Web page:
Margaret Brown was more than just an American Socialite and Philanthropist; she was a woman with a big heart and a love for people. Maggie had a humble beginning which may have given her the concern for the less fortunate that made her famous. Born as Margaret Tobin on July 18, 1867 in Hannibal, Missouri, to Irish Catholic immigrant parents living in a two room house, she had three brothers, a sister and two half sisters. Her parents were both widowed very young.

When Margaret was eighteen she and her older brother Daniel moved to Leadville, Colorado, with her sister Mary Ann and her sister’s husband. In those days mining in Colorado offered many a chance at a good job in the industry or in businesses that served the miners and their families. Maggie lived with her brother in a small house and found work in a department store. Margaret eventually met and married J.J. Brown.

Maggie had a chance to marry rich men that made their fortune in mining and tried courting her. Instead, she married a self-educated entrepreneur. When asked about that she stated:

“I wanted a rich man, but I loved Jim Brown. I thought about how I wanted comfort for my father and how I had determined to stay single until a man presented himself who could give to the tired old man the things I longed for him. Jim was as poor as we were, and had no better chance in life. I struggled hard with myself in those days. I loved Jim, but he was poor. Finally, I decided that I’d be better off with a poor man whom I loved than with a wealthy one whose money had attracted me. So I married Jim Brown.”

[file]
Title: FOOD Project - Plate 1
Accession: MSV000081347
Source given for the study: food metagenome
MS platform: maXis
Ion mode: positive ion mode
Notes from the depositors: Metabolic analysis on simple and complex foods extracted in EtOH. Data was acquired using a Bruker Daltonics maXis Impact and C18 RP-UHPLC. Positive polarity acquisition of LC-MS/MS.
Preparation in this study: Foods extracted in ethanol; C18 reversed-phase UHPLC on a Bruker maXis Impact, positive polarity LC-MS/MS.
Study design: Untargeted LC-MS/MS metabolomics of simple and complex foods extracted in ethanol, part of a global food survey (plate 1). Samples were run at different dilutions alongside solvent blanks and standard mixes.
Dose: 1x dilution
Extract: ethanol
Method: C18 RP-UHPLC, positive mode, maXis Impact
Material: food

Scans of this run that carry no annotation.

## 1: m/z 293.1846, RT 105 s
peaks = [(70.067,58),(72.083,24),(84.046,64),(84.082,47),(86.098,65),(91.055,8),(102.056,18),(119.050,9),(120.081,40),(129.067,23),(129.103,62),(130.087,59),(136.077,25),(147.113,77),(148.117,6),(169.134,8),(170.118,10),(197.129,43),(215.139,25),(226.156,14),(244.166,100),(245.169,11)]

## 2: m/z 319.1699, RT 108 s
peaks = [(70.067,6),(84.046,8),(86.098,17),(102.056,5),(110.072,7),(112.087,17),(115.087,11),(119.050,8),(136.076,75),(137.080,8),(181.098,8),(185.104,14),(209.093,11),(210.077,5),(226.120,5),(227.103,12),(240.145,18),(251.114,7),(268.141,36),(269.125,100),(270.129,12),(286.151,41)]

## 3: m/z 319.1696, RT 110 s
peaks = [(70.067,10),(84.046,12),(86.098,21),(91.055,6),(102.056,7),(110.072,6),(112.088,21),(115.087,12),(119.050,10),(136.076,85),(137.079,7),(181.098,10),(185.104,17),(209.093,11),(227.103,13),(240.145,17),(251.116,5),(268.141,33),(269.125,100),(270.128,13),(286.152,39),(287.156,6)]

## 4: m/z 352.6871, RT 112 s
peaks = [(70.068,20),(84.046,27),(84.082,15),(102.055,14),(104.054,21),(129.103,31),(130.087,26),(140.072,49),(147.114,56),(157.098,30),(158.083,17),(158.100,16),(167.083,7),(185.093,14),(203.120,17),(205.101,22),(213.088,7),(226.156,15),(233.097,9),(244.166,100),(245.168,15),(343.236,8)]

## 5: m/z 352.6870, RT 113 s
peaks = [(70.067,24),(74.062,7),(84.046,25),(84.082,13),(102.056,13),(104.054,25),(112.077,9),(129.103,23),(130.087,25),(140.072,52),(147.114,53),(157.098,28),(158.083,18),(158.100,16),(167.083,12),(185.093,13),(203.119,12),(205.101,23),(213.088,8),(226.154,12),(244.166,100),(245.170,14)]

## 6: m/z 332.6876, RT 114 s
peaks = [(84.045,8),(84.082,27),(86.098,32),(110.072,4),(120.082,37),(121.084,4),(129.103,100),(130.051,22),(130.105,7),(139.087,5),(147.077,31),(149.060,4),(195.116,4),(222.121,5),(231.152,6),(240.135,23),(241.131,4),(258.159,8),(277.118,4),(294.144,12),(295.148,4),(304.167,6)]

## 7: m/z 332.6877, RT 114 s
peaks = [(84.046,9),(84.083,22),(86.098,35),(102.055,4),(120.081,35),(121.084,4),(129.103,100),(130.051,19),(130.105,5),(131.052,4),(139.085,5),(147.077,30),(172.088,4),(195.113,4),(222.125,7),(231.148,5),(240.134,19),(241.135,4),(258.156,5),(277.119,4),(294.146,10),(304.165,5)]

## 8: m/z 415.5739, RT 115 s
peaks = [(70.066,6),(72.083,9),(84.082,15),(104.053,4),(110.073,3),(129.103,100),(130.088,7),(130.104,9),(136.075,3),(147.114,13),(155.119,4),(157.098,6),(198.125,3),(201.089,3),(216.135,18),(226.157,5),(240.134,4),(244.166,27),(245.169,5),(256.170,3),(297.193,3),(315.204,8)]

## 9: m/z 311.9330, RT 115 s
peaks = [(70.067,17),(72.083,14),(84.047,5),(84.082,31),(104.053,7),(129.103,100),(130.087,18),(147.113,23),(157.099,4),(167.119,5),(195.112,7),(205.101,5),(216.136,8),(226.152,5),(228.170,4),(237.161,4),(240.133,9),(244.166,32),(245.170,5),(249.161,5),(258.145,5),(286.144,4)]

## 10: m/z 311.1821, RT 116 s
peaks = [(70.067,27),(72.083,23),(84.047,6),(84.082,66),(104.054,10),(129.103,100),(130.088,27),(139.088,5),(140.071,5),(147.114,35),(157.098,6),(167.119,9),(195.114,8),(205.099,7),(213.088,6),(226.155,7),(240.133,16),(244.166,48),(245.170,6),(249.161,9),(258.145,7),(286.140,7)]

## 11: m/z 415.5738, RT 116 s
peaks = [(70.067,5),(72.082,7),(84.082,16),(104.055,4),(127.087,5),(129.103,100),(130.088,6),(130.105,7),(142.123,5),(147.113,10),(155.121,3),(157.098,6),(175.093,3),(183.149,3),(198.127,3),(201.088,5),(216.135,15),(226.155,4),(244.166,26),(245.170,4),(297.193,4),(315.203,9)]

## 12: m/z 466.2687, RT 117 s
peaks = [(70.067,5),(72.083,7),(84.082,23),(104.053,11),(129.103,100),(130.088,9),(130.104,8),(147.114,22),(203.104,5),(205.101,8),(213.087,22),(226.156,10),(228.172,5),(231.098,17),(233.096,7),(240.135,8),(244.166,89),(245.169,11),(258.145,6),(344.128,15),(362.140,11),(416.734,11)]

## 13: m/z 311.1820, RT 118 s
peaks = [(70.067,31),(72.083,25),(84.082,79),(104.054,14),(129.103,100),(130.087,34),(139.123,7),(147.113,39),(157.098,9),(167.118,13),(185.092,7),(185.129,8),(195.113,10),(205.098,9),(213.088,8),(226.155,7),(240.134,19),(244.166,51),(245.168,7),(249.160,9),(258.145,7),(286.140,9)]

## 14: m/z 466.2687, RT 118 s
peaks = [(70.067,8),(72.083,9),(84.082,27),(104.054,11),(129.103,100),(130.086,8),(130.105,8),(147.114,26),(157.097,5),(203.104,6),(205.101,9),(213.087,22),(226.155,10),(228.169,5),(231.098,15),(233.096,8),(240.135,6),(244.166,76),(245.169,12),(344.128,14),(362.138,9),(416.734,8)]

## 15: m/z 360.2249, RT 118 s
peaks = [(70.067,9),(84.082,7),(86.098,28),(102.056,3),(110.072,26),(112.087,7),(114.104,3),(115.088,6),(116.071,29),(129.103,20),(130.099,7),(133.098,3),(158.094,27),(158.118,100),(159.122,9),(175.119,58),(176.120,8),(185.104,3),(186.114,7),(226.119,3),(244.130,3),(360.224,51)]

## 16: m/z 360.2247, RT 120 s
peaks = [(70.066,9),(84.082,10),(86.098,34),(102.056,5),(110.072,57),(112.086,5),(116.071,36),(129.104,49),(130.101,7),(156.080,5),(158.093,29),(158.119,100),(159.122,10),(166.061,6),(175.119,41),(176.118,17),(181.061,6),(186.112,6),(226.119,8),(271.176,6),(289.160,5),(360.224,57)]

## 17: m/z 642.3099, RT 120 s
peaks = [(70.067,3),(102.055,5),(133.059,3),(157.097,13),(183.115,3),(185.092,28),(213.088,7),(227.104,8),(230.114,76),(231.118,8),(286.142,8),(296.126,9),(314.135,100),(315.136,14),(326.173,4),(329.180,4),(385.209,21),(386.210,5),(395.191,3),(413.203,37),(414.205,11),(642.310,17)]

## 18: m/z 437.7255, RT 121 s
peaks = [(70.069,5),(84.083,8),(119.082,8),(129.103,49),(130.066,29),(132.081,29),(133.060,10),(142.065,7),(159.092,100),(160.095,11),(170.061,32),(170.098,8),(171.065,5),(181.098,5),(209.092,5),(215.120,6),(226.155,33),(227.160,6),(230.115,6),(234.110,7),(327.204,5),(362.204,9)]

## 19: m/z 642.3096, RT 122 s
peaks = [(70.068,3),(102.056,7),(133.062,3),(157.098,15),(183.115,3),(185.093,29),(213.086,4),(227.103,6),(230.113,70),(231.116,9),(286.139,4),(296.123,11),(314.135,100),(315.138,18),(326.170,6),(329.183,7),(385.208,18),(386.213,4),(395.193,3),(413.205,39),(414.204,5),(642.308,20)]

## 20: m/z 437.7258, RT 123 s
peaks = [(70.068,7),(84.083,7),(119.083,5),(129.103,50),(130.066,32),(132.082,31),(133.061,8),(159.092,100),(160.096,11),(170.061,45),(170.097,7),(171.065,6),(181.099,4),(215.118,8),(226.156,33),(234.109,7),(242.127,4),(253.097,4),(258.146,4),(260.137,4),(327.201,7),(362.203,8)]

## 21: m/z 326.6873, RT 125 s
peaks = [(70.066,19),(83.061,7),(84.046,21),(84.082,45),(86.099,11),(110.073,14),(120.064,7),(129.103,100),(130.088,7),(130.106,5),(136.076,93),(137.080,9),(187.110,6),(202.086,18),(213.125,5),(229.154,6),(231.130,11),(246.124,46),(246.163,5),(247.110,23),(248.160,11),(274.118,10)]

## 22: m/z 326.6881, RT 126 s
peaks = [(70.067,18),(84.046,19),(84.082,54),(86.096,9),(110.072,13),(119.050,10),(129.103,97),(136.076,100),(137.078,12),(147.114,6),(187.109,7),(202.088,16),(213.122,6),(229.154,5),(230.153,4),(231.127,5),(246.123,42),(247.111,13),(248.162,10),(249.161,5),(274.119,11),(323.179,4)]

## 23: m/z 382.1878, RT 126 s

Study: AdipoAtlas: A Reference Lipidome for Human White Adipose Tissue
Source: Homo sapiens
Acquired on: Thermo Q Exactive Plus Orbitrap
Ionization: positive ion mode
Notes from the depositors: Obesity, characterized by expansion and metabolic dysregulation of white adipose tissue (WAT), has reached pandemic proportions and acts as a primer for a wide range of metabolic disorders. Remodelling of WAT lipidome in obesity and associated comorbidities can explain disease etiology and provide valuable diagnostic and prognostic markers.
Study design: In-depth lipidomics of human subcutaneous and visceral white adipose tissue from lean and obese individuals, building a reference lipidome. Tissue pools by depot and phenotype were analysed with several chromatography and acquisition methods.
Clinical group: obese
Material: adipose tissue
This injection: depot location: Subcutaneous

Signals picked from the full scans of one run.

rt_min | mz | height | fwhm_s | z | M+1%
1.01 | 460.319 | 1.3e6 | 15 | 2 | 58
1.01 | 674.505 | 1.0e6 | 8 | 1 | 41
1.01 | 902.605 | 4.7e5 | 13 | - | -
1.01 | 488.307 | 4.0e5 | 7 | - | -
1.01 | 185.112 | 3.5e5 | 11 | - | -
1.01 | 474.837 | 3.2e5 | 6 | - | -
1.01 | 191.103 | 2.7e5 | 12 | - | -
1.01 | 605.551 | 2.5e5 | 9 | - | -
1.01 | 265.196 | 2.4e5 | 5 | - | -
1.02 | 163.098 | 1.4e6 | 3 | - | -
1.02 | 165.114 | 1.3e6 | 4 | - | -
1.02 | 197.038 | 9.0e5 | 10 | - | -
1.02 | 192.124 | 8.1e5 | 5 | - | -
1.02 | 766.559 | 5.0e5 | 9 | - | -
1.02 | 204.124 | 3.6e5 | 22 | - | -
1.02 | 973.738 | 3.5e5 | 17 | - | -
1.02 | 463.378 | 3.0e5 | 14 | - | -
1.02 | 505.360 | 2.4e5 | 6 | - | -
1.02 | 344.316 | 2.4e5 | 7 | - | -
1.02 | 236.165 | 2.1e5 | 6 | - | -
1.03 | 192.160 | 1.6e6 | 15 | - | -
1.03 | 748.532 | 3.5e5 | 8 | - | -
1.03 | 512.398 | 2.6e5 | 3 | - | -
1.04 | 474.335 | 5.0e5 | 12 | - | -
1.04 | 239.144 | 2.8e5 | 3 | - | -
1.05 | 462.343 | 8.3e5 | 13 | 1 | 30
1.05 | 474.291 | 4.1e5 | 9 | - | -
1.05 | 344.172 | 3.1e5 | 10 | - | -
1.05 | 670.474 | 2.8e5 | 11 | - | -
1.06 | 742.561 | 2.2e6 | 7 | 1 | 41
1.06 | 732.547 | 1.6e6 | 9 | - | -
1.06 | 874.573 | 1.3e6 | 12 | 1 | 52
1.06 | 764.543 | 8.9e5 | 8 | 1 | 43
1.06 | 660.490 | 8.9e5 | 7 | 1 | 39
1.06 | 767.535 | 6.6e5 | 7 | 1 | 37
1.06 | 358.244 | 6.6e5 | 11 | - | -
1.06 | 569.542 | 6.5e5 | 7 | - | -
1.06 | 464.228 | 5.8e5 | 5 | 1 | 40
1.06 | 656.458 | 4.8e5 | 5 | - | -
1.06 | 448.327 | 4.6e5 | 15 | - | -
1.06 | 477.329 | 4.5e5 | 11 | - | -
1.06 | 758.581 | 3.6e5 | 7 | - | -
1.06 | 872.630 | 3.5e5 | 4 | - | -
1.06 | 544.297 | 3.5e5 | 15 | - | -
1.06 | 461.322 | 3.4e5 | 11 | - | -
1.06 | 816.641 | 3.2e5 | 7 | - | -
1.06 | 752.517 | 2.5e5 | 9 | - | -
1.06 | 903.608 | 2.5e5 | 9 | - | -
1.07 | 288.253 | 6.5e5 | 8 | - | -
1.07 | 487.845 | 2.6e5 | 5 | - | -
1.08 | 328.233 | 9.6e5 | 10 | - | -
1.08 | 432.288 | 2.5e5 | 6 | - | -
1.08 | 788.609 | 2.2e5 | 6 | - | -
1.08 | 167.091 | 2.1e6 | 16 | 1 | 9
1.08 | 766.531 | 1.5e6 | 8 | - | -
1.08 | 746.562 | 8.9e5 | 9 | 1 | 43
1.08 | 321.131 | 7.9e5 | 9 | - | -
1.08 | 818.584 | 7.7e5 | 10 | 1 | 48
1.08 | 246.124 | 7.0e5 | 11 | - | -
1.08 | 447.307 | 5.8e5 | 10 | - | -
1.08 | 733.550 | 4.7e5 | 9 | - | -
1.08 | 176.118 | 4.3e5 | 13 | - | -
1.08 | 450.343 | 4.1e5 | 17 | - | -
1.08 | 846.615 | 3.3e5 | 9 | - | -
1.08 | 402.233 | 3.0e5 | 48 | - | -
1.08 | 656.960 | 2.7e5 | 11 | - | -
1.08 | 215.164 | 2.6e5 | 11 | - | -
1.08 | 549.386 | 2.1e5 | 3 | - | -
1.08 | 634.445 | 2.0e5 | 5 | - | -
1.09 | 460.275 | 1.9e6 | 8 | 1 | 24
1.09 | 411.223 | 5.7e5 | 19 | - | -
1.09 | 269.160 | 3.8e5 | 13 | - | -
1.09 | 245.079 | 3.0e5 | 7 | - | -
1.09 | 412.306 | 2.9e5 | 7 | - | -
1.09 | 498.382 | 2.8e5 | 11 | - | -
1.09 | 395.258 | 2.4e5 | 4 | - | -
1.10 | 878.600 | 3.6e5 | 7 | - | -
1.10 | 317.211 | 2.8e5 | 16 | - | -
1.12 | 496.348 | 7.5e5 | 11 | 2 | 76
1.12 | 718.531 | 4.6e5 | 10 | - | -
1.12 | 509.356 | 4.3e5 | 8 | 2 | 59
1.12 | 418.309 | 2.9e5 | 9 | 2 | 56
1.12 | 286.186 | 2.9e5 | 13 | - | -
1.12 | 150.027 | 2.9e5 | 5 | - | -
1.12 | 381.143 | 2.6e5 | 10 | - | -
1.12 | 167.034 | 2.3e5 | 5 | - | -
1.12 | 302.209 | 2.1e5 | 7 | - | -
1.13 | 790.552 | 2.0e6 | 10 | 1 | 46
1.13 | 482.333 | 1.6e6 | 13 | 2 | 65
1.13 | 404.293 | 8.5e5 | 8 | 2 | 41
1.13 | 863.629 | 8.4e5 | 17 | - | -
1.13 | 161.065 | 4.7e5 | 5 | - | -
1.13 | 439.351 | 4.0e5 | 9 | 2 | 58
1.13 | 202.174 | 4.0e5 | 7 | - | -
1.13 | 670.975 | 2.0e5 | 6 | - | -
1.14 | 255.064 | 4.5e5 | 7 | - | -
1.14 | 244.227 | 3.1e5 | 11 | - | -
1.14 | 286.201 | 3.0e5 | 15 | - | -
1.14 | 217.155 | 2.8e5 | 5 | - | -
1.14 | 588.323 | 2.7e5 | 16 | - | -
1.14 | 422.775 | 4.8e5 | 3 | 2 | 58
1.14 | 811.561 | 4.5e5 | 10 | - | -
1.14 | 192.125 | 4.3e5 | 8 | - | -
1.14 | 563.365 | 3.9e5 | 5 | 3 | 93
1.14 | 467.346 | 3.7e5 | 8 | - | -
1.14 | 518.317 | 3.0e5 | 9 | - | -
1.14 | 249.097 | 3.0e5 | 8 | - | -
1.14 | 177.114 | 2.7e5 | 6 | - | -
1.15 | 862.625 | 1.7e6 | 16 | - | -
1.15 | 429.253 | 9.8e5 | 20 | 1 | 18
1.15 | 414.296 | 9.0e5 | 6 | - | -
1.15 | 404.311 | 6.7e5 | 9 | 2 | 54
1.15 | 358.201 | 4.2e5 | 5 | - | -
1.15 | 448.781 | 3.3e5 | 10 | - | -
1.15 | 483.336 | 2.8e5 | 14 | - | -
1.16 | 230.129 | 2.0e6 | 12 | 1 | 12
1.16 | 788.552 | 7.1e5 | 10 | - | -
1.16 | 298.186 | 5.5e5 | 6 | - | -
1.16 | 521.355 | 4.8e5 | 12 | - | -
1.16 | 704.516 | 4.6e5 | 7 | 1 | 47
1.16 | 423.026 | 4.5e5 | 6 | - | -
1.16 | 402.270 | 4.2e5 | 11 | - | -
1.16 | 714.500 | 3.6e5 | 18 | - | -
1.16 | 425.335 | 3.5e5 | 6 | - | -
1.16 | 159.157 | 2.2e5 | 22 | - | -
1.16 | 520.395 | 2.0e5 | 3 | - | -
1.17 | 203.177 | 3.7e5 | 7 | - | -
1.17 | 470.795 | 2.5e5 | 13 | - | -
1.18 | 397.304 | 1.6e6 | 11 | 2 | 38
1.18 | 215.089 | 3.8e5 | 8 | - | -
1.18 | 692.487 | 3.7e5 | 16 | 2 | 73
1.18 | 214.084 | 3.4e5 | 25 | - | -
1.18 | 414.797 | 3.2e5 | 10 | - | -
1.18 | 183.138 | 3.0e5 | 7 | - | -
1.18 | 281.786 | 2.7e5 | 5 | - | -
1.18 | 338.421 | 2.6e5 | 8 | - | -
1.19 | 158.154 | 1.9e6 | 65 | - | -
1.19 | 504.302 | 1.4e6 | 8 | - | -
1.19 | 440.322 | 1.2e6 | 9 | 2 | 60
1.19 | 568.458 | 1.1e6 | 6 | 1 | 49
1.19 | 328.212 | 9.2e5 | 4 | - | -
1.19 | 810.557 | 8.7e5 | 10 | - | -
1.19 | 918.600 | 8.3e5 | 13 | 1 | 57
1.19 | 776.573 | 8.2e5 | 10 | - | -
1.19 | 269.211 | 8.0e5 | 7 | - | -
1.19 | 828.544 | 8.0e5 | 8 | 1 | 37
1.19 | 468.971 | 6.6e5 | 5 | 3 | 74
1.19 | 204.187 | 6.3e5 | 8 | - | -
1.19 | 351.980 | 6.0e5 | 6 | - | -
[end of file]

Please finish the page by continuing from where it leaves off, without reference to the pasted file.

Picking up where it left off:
The couple were married on September 1, 1886 in Leadville at the Annunciation Church. Over the next three years they had two children, Larry and Helen. In 1893 everything changed for the Brown Family. J.J. was responsible for the discovery of gold at the Little Jonny Silver Mine owned by Ibex Mining. Switching from silver to gold production made the company rich and turned around the ninety percent unemployment rate among miners in Leadville. Ibex gave him 12,500 shares of stock and a position on their Board of Directors.

Margaret donated her time and effort to working in a soup kitchen that served the needy families of Miners down on their luck. She was outspoken when it came to woman’s rights and very active in the Suffrage movement to gain women the right to vote. Maggie assisted in fundraising efforts for the Cathedral of the Immaculate Conception (completed in 1911). She also worked with Judge Ben Lindsey to help destitute children and establish the United States’ first juvenile court, which formed the model for the modern U.S. juvenile courts system.

Margaret’s social views were not supported by her husband who had very sexist beliefs about the role of women in marriage and society. Sadly, these views were typical among most wealthy men and their socialite wives in those days. Although it never happened to her, women were regularly and legally whipped by their husbands for most any infraction. These might include serving dinner late, having a messy house or failing to properly supervise children. Maggie also managed to annoy J.J. and others by wearing oversized women’s hats to draw attention to herself and her causes.

In less than a year the Browns were wealthy and in 1894 they bought a Victorian Mansion in Denver. In 1897 they built a summer home near Bear Creek in Southwest Denver. Margaret helped establish the Denver Women’s Club with other wealthy wives. The club’s mission was to improve the lives of women through education and philanthropy. Maggie embraced her new role by getting involved with the arts and becoming fluent in French, German, Italian, and Russian.

Margaret Brown became a wealthy socialite, but she despised snobs. Maggie gave successful parties attended by many of Denver’s well known socialites. However, even after starting an association which celebrated French Culture (which was a favorite of wealthy women in those days), she was unable to gain entry into Denver’s most elite women’s group, Sacred 36. Members of that group attended exclusive parties and dinners hosted by Louise Sneed Hill. Brown called her “the snobbiest woman in Denver”.